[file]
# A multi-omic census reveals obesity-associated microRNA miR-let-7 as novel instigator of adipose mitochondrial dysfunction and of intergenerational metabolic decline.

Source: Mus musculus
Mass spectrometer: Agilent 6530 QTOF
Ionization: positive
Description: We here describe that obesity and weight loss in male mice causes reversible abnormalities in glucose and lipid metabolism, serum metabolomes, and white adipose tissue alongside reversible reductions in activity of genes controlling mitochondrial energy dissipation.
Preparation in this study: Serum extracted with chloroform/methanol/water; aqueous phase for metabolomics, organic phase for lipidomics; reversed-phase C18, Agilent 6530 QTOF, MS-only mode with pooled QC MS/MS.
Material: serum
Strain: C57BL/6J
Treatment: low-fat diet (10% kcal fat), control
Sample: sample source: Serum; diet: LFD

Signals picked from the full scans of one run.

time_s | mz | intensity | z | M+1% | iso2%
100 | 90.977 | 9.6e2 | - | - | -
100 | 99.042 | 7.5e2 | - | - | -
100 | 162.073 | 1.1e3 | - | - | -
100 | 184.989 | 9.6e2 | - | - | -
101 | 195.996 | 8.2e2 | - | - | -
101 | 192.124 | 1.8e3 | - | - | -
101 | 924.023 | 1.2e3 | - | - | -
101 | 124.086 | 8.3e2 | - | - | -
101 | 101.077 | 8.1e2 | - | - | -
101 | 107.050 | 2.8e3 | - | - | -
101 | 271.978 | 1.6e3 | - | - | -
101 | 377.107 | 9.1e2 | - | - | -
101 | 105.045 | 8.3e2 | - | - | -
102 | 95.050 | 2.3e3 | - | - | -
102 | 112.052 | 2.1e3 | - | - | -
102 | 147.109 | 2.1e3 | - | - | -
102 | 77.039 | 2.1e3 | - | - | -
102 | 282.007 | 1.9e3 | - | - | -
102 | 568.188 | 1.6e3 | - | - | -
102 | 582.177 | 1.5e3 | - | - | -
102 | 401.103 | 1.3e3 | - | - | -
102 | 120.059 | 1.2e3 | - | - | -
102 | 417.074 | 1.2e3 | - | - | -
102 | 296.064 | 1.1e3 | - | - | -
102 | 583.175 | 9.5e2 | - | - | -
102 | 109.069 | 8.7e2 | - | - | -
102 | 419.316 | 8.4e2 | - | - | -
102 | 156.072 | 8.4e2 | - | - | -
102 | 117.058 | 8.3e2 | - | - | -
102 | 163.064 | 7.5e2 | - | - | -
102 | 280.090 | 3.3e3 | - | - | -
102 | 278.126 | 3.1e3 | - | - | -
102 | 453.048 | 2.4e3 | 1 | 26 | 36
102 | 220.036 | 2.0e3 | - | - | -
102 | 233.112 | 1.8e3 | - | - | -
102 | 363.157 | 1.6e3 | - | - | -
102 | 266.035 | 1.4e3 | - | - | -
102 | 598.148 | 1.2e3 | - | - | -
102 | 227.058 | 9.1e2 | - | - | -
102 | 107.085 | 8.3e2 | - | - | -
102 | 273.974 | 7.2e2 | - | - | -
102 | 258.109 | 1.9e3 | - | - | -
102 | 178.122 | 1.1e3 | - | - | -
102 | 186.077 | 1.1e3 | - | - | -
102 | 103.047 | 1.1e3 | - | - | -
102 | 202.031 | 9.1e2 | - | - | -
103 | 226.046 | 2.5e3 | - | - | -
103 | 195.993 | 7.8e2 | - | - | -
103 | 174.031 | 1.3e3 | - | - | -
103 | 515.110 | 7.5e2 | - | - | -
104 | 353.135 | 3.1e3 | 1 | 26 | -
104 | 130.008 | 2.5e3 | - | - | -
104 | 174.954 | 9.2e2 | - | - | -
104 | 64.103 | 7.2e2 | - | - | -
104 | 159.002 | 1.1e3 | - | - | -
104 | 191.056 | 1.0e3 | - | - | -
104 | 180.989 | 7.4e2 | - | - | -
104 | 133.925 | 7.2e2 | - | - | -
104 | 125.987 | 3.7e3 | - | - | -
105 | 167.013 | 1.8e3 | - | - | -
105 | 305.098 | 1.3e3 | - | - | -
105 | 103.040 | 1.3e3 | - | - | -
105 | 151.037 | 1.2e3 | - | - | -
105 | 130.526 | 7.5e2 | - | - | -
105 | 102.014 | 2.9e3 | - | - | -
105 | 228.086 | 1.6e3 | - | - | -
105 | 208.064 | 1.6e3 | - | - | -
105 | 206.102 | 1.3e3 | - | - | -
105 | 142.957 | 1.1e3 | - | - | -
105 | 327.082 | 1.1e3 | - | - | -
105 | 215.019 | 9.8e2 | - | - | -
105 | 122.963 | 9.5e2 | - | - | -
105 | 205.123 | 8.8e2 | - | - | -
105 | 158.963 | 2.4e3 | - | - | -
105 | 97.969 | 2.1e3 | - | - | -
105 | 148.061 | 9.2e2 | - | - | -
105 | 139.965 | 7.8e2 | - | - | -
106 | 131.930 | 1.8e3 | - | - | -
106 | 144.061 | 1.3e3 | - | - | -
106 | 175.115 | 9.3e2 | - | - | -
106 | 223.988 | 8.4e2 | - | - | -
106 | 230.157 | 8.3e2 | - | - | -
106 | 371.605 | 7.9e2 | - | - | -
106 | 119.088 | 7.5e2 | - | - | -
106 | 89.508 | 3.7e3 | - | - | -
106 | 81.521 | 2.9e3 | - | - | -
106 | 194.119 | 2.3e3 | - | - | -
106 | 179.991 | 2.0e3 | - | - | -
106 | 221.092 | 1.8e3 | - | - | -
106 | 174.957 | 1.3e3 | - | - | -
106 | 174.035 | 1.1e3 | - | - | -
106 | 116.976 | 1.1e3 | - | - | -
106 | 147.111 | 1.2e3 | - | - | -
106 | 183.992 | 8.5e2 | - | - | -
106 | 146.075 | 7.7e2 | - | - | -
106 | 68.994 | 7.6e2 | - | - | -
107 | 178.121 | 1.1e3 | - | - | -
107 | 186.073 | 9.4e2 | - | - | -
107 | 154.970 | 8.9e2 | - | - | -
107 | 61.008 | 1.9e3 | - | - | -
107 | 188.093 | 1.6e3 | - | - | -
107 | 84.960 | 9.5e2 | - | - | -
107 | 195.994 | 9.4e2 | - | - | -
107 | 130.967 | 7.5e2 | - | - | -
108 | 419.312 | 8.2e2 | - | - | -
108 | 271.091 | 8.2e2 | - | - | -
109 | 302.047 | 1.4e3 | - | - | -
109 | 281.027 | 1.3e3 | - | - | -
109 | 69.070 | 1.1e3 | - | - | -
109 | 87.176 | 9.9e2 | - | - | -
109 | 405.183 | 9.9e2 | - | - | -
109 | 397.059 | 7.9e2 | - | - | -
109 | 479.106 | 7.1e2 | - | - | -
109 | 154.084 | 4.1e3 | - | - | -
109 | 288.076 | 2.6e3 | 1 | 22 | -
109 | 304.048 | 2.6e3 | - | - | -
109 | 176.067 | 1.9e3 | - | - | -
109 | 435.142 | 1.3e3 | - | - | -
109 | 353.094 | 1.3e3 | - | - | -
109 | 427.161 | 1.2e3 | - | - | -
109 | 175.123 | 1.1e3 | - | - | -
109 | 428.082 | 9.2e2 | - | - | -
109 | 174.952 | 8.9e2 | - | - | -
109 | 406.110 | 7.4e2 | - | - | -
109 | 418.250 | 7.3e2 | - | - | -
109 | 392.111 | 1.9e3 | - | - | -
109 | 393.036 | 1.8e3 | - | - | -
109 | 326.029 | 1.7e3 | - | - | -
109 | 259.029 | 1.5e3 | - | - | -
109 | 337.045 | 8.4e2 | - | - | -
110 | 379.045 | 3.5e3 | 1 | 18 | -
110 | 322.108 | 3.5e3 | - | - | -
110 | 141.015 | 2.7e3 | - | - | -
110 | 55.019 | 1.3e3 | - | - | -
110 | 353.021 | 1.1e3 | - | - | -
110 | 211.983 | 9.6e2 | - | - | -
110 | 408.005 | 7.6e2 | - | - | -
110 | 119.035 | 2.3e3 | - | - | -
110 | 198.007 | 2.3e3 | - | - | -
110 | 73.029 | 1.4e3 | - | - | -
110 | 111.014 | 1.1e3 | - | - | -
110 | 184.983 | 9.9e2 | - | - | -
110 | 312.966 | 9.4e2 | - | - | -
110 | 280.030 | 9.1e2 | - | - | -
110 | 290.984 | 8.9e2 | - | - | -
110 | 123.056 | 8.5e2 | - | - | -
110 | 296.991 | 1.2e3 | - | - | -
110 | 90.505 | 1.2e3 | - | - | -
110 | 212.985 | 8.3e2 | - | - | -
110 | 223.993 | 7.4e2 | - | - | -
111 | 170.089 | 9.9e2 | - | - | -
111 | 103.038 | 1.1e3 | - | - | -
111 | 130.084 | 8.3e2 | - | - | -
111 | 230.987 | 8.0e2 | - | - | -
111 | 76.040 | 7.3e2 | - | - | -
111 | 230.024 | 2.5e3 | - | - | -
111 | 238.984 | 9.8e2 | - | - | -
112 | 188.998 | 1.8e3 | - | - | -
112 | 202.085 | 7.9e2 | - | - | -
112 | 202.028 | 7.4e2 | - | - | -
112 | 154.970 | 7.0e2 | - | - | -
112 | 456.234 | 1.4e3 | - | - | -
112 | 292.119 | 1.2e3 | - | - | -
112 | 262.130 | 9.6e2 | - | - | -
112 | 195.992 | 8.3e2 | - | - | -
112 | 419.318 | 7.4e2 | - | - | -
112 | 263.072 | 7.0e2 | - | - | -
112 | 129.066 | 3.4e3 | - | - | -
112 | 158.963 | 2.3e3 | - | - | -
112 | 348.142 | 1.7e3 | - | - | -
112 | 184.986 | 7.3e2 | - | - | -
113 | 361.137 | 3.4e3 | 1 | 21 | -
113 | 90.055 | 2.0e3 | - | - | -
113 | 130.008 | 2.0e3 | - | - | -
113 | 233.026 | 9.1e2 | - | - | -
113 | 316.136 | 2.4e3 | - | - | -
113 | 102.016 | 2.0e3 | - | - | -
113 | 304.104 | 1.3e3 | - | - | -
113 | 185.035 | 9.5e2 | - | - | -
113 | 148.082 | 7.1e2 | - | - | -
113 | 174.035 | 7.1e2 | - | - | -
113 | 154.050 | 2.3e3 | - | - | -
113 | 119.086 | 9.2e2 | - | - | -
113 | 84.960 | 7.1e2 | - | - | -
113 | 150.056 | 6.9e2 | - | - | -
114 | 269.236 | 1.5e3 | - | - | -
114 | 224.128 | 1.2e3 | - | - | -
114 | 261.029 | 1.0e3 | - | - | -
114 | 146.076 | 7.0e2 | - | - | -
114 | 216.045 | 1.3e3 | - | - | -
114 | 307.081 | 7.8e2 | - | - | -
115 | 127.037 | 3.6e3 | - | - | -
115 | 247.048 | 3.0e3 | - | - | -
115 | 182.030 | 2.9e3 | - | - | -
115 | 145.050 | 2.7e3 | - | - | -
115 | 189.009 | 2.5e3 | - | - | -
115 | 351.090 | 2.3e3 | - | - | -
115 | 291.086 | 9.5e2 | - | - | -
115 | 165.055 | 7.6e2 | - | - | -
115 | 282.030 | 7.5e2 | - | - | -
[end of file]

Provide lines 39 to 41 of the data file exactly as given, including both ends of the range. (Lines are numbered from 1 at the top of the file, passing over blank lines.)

102 | 419.316 | 8.4e2 | - | - | -
102 | 156.072 | 8.4e2 | - | - | -
102 | 117.058 | 8.3e2 | - | - | -